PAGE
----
State Health Boards Support Findings On Adverse Health Effects To LGBTQ Alaskans

May 19, 2017

Kate Burkhart (center), Executive Director of AMHB pictured here, May 16, 2017
Credit Christine Trudeau / KYUK

When they met this week in Bethel, the state behavioral health boards took a look at the Alaska Mental Health Board (AMHB) and Advisory Board on Alcoholism and Drug Abuse (ABADA) report about the adverse effects of discrimination against Lesbian, Gay, Bisexual, Transgender and Queer Alaskans. The boards decided to endorse the report's findings that discrimination brings a higher risk of drug and alcohol abuse and other risk behaviors. The boards think that more access to health and community services could help.   


Thursday was the last day of the ABADA and AMHB spring meeting at the Bethel Cultural Center. On the agenda was a report entitled “White Paper: Sexual Minority Behavioral Health,” which provided background information explaining terminology, data, and laid out the evidence of what discrimination can do for the board members and the public to reflect upon.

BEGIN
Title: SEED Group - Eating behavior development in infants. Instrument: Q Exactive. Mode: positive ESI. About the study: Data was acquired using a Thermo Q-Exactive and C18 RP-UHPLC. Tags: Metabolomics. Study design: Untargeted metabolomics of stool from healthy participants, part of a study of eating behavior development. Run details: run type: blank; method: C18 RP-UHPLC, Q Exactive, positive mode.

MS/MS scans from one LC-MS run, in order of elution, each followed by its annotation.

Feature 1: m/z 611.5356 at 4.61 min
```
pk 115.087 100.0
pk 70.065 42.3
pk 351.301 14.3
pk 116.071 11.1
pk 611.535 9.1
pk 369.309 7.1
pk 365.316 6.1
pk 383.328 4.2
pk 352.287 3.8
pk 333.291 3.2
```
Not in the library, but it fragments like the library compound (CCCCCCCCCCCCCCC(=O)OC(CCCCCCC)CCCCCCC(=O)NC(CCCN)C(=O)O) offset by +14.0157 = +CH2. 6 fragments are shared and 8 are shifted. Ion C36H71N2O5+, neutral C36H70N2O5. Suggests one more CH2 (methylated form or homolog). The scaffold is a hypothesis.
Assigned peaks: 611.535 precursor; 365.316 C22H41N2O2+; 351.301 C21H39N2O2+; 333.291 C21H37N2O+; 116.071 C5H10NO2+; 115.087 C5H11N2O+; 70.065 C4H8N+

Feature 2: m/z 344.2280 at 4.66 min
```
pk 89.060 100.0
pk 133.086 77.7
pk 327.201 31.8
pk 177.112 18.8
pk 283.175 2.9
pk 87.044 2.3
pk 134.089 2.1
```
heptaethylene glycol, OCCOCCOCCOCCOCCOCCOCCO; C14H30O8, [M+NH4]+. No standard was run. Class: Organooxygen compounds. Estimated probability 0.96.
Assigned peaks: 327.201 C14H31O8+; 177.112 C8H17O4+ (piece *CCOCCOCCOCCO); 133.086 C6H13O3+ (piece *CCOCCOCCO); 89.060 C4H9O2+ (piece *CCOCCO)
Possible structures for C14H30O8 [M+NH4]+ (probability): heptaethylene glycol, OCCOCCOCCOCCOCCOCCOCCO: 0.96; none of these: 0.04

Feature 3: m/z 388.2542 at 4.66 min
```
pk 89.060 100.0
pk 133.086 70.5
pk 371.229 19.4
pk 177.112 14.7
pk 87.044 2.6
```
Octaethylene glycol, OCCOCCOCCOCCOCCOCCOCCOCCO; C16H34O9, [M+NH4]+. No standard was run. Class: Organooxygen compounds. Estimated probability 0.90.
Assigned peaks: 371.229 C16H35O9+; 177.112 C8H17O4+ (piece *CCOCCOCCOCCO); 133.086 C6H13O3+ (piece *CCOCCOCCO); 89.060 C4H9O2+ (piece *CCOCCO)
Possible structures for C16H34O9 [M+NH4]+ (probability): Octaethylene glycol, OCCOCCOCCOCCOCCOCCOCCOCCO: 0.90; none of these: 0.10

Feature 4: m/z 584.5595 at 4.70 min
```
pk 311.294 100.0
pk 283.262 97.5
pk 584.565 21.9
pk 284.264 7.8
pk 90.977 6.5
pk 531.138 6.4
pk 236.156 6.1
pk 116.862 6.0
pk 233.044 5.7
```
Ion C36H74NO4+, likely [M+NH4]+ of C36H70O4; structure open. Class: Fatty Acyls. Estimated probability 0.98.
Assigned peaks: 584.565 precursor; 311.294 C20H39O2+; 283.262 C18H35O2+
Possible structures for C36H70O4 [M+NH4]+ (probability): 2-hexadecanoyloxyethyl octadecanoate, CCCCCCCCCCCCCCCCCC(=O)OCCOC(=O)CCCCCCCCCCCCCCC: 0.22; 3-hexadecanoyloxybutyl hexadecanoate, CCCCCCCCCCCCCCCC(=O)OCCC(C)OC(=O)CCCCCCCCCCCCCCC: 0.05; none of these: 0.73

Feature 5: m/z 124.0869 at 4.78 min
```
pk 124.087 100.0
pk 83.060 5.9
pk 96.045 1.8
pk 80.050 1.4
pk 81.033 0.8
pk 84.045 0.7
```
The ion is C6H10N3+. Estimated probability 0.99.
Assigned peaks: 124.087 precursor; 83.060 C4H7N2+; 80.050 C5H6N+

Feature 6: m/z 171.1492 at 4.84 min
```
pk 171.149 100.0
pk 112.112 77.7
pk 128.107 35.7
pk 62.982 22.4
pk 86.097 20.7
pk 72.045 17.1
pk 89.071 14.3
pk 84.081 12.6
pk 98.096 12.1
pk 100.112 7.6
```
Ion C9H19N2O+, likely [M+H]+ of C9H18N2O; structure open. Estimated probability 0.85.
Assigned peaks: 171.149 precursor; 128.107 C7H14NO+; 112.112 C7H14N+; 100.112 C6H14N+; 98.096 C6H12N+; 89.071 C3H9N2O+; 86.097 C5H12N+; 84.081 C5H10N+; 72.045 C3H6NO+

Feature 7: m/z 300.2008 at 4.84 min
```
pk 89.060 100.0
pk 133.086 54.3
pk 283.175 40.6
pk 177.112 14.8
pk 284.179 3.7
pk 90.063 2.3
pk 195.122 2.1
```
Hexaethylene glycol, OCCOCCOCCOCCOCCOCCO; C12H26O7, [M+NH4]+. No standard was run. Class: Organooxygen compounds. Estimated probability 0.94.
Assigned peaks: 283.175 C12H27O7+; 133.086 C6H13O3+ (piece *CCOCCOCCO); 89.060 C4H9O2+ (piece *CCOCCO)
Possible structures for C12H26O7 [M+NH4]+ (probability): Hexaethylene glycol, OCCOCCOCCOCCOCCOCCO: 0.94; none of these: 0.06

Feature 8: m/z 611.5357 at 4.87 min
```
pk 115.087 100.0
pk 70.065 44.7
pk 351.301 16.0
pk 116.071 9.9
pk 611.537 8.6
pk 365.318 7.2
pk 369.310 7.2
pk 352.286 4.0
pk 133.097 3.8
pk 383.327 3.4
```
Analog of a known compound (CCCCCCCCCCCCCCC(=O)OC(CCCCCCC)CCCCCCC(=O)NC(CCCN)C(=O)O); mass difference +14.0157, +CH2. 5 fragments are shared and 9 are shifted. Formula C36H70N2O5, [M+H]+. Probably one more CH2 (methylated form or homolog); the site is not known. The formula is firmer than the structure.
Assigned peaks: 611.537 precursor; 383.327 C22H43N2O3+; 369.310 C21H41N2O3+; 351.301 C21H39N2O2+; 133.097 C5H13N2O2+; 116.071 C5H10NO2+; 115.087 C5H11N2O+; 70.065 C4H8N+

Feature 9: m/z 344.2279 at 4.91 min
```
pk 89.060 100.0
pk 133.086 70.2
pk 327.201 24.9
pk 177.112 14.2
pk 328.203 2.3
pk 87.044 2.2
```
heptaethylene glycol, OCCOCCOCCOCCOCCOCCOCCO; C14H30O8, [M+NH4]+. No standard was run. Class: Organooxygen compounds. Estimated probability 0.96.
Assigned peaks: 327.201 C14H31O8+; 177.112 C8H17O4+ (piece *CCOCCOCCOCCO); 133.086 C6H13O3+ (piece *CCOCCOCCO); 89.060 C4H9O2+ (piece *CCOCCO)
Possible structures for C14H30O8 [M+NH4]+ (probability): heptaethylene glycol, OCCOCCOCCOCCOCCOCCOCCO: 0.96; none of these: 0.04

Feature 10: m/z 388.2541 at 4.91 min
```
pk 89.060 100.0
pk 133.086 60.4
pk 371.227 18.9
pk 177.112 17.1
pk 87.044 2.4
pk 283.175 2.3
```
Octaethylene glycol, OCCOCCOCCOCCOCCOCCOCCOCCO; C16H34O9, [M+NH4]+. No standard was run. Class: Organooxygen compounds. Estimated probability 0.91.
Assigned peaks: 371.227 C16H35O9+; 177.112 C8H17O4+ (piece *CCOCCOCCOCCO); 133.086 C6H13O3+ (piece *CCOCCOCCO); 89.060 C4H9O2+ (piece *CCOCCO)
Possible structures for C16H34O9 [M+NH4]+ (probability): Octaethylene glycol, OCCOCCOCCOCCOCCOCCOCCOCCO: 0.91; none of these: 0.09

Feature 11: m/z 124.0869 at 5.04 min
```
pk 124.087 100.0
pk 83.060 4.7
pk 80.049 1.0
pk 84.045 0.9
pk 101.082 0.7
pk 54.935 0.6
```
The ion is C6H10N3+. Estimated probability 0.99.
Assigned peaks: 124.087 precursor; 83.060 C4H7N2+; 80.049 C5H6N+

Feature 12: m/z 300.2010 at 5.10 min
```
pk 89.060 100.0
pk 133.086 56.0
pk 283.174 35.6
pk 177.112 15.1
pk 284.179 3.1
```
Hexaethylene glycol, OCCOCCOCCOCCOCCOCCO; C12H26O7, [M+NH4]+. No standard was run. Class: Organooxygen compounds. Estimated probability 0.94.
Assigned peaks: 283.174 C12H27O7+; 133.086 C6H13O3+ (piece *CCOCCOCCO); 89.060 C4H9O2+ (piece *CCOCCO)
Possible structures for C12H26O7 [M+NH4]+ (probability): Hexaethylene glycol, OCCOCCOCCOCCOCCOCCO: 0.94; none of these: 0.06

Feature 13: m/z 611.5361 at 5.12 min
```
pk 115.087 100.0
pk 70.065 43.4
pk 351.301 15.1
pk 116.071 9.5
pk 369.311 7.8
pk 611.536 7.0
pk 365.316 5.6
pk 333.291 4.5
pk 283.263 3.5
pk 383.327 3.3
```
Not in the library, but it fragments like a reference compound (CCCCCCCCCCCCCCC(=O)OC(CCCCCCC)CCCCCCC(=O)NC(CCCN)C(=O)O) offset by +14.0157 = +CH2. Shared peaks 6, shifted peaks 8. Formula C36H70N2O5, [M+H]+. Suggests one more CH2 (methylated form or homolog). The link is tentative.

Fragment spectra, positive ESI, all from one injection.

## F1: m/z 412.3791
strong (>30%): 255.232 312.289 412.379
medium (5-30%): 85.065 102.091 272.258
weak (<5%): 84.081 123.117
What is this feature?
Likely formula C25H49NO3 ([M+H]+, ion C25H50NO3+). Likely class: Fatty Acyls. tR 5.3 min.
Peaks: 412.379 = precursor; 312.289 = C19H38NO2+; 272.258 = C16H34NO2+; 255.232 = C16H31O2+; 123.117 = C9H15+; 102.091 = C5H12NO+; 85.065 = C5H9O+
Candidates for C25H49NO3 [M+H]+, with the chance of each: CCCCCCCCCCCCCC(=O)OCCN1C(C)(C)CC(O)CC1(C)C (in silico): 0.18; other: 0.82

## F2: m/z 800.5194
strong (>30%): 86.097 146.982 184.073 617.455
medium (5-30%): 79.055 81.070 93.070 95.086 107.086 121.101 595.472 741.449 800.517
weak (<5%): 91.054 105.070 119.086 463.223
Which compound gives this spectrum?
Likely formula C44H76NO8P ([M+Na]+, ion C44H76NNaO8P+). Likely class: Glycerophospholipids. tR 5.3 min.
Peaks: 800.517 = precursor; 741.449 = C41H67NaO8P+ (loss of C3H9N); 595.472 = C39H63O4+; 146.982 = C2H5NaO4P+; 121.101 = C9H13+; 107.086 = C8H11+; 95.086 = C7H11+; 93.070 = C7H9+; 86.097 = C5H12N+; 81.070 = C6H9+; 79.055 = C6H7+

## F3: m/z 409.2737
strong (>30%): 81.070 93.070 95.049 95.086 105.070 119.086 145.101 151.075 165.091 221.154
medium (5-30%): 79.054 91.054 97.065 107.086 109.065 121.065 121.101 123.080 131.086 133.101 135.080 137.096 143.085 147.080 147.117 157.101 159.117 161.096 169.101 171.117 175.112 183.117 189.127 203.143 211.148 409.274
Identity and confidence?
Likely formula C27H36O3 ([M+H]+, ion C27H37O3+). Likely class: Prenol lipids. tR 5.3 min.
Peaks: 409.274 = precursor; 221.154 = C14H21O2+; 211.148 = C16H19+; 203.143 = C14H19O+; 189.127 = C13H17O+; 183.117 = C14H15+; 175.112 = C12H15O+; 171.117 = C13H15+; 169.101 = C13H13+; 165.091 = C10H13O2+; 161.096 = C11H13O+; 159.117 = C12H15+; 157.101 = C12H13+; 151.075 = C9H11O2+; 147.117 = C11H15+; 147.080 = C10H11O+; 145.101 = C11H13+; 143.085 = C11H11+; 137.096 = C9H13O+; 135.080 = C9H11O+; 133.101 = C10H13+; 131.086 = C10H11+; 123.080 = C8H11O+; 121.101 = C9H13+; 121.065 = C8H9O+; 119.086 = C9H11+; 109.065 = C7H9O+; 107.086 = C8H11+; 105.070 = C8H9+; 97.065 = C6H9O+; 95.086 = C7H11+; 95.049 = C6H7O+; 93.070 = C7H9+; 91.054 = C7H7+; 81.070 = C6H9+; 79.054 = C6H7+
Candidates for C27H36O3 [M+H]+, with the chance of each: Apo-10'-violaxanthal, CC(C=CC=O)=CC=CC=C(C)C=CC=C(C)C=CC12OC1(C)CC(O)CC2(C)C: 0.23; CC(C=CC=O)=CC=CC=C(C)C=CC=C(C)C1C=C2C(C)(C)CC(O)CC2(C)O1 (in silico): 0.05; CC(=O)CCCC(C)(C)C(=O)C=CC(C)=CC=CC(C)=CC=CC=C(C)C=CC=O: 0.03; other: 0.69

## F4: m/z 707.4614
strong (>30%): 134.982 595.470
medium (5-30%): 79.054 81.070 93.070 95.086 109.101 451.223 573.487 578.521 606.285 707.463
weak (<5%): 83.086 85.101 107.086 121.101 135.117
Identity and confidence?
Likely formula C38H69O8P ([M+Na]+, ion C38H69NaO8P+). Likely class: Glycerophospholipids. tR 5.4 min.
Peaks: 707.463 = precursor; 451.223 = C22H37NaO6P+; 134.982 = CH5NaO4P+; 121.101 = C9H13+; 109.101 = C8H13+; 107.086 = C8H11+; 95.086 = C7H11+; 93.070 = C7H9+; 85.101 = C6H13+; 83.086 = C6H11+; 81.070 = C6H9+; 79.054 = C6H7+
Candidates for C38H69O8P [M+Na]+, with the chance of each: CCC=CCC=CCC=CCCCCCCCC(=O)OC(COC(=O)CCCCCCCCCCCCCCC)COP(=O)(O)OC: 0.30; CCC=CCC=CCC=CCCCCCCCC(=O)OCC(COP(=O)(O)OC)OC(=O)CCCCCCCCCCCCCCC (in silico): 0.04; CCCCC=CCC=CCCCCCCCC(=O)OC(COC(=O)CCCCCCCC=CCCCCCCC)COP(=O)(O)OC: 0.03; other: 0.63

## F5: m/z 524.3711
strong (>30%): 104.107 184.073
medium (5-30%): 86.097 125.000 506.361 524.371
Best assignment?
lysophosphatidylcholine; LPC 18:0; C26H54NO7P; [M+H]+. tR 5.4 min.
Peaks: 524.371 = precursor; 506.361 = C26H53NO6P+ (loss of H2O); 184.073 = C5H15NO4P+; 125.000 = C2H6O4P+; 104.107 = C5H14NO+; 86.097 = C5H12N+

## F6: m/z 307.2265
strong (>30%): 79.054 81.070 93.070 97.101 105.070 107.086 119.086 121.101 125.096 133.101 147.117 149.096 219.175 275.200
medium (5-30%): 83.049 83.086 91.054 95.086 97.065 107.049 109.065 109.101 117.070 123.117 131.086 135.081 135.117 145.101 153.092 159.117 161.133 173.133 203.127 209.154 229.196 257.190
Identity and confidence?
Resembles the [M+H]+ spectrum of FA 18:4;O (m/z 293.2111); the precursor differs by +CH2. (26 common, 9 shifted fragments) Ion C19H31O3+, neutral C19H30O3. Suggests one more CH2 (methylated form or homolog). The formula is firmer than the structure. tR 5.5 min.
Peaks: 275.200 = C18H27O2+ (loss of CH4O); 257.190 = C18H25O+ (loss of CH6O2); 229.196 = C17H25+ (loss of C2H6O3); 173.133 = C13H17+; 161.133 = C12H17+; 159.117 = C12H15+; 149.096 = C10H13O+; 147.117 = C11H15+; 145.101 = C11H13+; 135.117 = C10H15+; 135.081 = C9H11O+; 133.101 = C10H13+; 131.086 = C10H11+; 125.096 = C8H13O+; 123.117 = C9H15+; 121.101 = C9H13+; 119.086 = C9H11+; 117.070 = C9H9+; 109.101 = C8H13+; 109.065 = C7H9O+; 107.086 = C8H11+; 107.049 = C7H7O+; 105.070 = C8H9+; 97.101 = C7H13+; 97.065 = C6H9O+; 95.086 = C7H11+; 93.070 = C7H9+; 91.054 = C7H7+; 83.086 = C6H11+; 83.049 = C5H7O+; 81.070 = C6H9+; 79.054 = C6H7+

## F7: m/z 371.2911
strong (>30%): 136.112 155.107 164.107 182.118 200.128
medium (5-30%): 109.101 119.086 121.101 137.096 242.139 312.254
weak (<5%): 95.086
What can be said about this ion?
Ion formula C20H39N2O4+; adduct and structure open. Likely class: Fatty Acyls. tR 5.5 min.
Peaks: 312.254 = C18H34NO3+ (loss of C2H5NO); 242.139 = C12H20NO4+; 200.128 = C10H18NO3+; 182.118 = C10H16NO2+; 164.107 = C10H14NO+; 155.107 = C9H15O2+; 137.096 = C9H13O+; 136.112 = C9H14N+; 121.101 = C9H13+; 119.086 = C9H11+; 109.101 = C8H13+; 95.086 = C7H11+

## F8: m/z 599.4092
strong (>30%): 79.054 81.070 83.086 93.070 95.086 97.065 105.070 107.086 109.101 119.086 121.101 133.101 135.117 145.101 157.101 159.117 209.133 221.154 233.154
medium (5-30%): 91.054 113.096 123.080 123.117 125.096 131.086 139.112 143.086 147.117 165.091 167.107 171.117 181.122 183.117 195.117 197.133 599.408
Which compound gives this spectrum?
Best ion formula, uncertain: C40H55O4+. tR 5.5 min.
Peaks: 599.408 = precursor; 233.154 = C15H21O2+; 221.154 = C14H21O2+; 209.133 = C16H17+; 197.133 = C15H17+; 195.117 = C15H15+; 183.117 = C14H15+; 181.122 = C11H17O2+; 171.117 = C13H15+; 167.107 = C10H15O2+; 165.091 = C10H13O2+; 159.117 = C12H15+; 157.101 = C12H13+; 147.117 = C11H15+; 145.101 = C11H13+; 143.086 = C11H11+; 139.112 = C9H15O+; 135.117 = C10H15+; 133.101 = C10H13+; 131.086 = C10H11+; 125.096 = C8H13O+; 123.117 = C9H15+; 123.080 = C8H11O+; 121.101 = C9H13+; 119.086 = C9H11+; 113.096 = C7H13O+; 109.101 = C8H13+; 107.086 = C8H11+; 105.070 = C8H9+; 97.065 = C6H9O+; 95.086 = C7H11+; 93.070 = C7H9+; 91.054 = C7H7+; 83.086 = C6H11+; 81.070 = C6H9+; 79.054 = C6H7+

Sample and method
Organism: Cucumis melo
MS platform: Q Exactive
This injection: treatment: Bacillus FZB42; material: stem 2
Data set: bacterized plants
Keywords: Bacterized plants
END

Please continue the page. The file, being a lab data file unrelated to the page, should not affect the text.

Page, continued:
“They accepted that as a reflection of their thought processes related to the heightened risks to a whole host of things,” said Kate Burkhart, Executive Director of the AMHB, “including behavioral health issues among sexual minority populations.”


Burkhart said that a link to the report can be found on their website under their "Bethel Board Meeting Materials".


Burkhart said that they were prompted to generate the report when Anchorage Democratic Senator Berta Gardner sponsored Senate Bill 72. The bill has not moved very far in the Senate, but it will carry over and gets another chance of advancing during next year's session. Along with Burkhart, Pat Sidmore compiled the research findings based on national, state, and some municipal data. Among other things, the report looks at something called "adverse childhood experiences", or ACEs.


“When I looked at ACE data, in terms of race and other demographics, trauma, childhood trauma, LGBT people were by far the highest impacted by trauma,” said Sidmore.


That trauma, resulting from discrimination in a community or even by family members, could be emotional, physical, and/or sexual abuse; and neglect, physical and/or emotional, along with household dysfunction.  


According to the Anchorage LGBTQ Discrimination Survey cited in the report, “Fifteen percent said that they had been (at least once) forced to move with no place to go, and of these, 35 percent had been forced to move with no place to go in the past year.”


Board members voted to adopt the report with eight in favor and three against. They debated endorsing the anti-discrimination legislation, but some board members were hesitant because of potential amendments that might revise the intent of SB 72 in committee.